14. The Commission further stressed that it has been pursuing the general issue of ‘access to justice’ and the incorrect transposition of the EIA Directive into Polish law under the infringement procedure 2016/2046. It outlined the steps taken so far, including recent correspondence exchanged with the Polish authorities with a view to resolving the matter.

The European Ombudsman's findings

15. The complainant has raised an important matter which touches upon a significant body of EU law and concerns a recognised protected species, the European hamster. The complainant was therefore right to bring the matter to the Commission’s attention in these circumstances to check whether the Commission could do anything for the protection of the species.

16. It is the task of the Commission, as the “guardian” of the Treaties to ensure that EU law is upheld within the Union. The infringement procedure is instrumental to this end.

17. The Commission enjoys wide discretion in deciding whether and when to commence infringement proceedings[8]. The Ombudsman can ask the Commission to explain how it has exercised its discretion but cannot call into question how the Commission exercises this wide discretion as such.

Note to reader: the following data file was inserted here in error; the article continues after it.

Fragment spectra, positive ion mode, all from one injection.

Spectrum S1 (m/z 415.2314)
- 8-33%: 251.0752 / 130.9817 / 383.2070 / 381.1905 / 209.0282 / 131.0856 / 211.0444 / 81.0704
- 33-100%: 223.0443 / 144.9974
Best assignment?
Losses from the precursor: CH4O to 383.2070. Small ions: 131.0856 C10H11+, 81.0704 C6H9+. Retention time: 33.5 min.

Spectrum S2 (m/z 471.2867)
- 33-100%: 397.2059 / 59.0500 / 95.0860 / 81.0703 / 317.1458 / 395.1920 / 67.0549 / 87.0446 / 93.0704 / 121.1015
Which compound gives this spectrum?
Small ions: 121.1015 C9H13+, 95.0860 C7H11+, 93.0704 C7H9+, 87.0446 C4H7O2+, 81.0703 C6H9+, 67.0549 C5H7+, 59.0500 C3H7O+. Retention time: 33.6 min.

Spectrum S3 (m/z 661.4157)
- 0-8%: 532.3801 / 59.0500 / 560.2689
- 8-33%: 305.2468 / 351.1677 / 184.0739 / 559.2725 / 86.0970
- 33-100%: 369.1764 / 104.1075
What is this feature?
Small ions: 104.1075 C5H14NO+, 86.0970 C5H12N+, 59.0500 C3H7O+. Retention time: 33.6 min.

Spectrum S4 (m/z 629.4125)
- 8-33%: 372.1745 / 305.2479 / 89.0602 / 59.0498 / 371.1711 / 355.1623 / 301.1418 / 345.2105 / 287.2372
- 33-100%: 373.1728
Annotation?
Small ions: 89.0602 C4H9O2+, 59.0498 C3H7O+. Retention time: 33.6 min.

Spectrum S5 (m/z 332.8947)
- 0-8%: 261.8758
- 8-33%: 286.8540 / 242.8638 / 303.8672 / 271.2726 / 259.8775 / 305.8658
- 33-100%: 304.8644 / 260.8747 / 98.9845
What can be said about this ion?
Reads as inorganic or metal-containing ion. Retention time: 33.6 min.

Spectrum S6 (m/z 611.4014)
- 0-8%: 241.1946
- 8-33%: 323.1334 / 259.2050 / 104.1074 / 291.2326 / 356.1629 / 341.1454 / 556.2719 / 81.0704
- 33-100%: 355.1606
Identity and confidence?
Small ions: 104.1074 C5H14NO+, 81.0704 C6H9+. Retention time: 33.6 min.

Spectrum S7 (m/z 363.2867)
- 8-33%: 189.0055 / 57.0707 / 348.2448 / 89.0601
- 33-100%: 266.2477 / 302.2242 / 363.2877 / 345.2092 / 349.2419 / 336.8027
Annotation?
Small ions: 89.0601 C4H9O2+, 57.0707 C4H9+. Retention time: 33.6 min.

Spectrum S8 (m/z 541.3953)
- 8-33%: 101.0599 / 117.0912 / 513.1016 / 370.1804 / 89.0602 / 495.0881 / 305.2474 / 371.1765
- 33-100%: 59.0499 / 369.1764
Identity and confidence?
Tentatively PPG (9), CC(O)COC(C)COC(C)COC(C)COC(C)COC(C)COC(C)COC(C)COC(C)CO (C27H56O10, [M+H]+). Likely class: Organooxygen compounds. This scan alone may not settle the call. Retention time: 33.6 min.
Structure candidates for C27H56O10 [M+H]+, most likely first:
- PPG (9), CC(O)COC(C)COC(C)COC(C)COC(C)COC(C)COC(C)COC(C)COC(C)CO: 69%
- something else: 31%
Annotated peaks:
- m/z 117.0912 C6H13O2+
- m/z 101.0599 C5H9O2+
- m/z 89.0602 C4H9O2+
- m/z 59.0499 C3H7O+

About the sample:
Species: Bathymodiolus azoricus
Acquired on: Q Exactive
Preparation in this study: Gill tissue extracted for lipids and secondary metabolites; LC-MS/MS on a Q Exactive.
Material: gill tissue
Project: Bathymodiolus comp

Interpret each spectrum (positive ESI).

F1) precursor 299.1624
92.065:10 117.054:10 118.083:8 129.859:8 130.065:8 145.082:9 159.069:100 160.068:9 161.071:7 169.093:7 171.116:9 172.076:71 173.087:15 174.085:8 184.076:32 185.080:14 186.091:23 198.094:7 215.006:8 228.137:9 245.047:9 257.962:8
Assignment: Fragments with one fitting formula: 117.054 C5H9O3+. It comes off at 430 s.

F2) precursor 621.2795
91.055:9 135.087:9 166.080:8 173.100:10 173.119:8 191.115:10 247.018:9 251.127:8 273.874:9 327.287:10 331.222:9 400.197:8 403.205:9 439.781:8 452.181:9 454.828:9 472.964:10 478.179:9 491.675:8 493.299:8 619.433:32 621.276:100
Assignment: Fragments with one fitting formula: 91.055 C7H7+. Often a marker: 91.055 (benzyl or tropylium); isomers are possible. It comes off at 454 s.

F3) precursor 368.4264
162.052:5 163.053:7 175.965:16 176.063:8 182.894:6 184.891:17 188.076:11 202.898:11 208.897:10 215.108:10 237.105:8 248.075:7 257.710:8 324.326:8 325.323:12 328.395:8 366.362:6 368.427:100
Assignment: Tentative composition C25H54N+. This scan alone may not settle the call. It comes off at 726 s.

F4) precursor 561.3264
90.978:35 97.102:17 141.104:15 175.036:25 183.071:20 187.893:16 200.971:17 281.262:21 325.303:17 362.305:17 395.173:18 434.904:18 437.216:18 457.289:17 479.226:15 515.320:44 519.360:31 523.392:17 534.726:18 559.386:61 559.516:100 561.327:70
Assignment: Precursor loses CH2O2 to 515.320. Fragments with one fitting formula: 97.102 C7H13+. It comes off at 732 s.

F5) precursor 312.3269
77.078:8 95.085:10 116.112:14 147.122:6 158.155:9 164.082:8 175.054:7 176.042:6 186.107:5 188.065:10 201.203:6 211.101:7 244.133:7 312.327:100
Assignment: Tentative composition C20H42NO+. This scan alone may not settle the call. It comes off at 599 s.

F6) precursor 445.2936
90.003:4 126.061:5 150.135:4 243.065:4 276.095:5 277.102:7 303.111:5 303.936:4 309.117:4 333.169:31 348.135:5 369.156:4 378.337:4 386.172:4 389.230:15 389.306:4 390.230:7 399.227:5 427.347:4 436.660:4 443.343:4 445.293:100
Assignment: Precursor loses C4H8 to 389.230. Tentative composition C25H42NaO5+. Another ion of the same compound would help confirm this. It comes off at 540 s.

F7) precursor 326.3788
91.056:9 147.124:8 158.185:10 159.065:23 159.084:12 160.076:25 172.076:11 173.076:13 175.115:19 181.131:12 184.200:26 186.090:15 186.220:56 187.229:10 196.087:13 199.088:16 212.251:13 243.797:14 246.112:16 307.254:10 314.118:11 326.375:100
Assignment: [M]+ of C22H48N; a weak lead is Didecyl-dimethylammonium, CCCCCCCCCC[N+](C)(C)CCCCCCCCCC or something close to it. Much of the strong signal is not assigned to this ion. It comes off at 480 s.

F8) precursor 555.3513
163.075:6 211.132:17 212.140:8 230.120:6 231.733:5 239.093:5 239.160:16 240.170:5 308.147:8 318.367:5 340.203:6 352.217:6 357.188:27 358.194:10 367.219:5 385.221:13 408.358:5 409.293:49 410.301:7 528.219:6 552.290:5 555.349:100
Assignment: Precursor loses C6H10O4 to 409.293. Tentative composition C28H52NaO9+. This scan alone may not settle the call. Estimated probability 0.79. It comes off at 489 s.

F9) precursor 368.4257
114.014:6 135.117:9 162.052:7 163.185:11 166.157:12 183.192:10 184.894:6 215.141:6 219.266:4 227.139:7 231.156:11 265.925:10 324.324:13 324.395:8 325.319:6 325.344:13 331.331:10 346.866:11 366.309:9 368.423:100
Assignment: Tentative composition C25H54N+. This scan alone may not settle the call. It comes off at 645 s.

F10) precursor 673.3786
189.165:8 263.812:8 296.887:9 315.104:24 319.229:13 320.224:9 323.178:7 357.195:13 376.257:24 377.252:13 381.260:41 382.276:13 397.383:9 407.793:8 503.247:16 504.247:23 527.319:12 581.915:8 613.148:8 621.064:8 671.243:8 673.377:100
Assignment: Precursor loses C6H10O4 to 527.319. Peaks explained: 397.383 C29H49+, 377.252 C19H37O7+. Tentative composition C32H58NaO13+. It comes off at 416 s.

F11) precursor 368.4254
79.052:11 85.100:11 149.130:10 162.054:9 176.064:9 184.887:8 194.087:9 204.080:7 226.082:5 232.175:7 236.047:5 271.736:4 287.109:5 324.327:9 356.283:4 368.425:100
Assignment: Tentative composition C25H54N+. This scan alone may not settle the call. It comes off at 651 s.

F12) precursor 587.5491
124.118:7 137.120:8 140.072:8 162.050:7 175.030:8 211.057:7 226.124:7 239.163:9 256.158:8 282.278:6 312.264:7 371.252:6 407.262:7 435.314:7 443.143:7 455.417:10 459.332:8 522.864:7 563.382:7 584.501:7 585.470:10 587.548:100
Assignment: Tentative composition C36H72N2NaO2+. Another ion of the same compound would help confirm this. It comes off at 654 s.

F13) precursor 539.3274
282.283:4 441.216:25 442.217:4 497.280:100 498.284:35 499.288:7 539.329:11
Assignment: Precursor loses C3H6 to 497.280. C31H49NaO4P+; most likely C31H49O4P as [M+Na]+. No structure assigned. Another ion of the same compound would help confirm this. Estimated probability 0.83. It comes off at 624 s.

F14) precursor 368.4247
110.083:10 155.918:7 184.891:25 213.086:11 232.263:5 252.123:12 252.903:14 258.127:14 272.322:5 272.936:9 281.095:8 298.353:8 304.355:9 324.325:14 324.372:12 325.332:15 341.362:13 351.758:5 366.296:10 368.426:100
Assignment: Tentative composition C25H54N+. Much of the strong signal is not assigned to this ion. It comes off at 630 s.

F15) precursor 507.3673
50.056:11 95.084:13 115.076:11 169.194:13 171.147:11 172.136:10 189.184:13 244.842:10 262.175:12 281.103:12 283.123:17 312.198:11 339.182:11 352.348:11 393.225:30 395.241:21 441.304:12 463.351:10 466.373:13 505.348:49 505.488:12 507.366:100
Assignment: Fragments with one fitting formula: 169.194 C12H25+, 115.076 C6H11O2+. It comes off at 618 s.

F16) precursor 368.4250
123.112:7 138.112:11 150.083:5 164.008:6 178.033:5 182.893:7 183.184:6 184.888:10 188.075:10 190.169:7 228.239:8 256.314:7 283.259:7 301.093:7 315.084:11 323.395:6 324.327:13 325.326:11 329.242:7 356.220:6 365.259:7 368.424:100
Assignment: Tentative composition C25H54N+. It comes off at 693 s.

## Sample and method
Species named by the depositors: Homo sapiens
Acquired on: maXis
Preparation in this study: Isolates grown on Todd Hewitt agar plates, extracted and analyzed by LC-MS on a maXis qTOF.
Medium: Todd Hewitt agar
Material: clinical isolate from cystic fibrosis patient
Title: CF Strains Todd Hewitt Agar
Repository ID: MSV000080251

18. How the Commission handles infringement complaints is governed by the 2017 Communication. In accordance with this, the Commission does not pursue individual cases of incorrect application of EU law, unless they raise wider issues of principle or reveal systemic infringements of EU law. Thus, the Commission can decide to pursue cases whose impact is more likely to provide a general solution to the matter.

19. In this case, the Commission has explained both in its letter to the complainant dated 4 December 2019 and during the inspection of documents why it does not consider the complaint to demonstrate systemic non-compliance by Poland with EU law.

20. In the course of the Ombudsman’s inquiry, the Commission gave the complainant an additional four-week deadline to submit new evidence. It also informed it that it is ready to act on the basis of new decisive evidence. While, undoubtedly, the evidence the complainant provided so far gives rise to serious concerns, the assessment of whether such evidence is sufficient to open infringement proceedings falls within the Commission’s above discretion.